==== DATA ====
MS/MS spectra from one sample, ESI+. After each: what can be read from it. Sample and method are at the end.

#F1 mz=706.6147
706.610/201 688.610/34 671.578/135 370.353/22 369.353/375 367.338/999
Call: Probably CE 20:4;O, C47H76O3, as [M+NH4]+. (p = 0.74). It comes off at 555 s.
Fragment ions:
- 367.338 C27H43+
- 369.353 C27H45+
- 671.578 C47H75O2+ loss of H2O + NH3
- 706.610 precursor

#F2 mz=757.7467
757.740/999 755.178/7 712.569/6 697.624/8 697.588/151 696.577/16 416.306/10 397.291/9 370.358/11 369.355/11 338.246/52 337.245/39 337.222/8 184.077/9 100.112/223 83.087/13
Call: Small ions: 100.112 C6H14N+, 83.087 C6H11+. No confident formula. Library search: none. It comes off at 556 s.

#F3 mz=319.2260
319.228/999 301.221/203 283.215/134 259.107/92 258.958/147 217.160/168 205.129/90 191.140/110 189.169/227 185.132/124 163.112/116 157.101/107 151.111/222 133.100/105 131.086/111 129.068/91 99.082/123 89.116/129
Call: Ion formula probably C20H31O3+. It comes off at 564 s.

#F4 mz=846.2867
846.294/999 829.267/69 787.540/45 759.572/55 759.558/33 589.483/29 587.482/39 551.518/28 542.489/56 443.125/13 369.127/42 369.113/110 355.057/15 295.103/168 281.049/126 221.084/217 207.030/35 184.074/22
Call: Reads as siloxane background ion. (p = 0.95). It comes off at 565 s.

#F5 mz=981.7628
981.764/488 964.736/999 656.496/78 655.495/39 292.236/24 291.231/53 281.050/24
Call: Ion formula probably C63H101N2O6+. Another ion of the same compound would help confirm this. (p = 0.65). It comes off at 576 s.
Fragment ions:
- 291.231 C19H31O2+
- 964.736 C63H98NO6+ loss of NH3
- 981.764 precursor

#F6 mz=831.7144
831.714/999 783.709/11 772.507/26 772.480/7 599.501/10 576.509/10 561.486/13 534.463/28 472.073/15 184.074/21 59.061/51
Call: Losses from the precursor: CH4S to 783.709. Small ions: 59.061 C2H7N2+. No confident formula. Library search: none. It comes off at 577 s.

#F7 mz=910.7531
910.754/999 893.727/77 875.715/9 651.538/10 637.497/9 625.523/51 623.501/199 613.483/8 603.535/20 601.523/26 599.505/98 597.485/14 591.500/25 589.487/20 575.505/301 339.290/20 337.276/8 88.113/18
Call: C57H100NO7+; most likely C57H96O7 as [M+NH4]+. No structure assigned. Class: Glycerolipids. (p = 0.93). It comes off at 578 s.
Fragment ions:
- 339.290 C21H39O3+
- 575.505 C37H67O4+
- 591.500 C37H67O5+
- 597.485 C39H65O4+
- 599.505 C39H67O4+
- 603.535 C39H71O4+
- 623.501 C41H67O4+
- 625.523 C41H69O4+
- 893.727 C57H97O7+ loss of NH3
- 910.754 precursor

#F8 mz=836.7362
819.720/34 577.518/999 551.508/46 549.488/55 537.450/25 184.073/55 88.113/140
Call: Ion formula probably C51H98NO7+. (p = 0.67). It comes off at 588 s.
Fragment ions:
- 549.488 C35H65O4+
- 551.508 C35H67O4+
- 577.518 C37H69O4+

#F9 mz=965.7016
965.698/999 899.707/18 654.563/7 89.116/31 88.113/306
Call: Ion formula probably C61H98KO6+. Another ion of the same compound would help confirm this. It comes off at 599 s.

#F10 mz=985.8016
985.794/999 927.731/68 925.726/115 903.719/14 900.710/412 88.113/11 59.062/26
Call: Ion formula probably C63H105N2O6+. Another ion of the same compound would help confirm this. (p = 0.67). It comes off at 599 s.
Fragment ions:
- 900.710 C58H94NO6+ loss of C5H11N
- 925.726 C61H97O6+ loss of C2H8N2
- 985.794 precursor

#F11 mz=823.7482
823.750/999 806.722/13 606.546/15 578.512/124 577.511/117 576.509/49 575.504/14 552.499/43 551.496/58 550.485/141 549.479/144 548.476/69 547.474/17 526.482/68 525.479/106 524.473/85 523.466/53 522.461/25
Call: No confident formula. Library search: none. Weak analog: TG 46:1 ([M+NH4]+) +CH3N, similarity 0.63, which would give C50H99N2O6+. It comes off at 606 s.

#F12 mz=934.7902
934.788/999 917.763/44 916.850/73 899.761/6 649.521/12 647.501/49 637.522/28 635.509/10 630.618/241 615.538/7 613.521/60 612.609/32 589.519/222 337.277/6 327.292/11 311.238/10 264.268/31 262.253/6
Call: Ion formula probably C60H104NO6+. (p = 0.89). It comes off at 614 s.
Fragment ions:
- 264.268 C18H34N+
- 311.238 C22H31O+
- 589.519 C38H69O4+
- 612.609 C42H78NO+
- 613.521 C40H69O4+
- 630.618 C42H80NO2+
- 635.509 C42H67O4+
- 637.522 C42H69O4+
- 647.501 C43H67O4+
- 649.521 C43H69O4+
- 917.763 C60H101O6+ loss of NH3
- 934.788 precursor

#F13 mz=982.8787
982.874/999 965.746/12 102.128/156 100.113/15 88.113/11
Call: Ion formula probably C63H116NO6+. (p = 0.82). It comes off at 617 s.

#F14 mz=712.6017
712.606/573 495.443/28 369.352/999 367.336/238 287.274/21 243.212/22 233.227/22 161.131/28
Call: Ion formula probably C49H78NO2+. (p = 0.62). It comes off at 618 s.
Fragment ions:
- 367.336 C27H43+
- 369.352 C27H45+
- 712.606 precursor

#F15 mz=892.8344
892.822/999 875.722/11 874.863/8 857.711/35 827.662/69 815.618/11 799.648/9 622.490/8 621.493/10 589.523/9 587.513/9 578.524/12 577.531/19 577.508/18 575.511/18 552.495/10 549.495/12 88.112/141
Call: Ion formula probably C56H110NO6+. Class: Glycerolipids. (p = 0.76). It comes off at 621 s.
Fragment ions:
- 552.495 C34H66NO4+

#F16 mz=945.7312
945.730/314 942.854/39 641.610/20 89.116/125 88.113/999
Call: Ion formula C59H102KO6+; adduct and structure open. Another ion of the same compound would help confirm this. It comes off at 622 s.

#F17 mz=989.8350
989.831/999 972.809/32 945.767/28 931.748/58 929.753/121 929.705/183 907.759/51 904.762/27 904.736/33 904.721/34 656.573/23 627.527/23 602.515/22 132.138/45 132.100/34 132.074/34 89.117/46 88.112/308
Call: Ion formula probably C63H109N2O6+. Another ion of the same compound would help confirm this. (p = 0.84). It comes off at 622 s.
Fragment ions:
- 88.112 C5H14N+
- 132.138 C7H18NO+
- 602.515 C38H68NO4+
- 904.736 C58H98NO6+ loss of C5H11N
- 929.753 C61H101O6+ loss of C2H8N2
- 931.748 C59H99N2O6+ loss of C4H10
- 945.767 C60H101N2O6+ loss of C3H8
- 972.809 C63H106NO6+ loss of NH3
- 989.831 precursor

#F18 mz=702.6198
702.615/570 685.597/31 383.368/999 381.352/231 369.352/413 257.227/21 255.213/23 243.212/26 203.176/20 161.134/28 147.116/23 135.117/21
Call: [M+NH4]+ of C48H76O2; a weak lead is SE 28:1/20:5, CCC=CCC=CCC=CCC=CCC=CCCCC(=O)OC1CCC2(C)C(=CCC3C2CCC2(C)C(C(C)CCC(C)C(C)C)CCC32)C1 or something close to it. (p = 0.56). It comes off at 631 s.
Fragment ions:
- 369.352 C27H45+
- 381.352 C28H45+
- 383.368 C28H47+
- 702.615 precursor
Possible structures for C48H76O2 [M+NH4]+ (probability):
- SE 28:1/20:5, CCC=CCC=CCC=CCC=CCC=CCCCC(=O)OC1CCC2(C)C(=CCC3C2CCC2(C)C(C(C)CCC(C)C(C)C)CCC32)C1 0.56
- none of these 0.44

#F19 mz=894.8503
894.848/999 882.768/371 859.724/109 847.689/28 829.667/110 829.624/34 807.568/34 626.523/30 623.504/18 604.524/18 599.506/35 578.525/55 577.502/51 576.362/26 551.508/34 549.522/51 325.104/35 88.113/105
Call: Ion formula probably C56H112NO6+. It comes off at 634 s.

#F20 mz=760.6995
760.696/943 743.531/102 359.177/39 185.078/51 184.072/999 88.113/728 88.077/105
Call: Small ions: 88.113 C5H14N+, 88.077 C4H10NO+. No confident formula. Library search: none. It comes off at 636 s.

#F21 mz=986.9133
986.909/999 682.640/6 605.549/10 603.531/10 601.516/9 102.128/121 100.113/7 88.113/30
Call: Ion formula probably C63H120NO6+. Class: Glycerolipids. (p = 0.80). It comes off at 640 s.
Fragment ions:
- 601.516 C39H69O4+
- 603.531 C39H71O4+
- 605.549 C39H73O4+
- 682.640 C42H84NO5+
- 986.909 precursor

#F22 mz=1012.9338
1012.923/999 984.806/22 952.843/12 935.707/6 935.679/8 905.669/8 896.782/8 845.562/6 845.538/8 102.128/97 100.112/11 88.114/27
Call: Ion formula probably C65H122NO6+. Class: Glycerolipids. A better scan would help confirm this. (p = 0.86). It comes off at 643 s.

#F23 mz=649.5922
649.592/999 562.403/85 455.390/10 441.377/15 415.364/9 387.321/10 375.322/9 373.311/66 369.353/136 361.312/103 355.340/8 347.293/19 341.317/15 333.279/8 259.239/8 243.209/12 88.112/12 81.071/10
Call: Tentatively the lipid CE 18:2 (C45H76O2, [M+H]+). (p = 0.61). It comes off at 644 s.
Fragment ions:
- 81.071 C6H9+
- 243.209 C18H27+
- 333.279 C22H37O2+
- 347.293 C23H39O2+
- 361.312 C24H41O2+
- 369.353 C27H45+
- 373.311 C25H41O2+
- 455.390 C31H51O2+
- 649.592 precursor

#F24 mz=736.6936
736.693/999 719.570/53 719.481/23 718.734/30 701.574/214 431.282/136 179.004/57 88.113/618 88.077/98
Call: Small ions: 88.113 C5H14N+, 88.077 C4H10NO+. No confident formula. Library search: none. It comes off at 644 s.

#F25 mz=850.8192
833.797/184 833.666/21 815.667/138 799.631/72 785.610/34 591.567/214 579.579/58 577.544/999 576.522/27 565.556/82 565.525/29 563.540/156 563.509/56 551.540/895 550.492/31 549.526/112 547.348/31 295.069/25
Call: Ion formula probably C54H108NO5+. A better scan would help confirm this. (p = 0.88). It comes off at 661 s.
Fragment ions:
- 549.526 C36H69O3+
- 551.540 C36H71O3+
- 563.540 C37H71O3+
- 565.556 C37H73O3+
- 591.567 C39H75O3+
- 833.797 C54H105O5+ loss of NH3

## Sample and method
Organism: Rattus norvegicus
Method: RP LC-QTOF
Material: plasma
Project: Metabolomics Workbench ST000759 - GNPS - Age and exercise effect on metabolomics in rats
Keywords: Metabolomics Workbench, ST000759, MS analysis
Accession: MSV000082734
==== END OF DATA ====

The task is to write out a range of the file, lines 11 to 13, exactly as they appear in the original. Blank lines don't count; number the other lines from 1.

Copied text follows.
757.740/999 755.178/7 712.569/6 697.624/8 697.588/151 696.577/16 416.306/10 397.291/9 370.358/11 369.355/11 338.246/52 337.245/39 337.222/8 184.077/9 100.112/223 83.087/13
Call: Small ions: 100.112 C6H14N+, 83.087 C6H11+. No confident formula. Library search: none. It comes off at 556 s.

#F3 mz=319.2260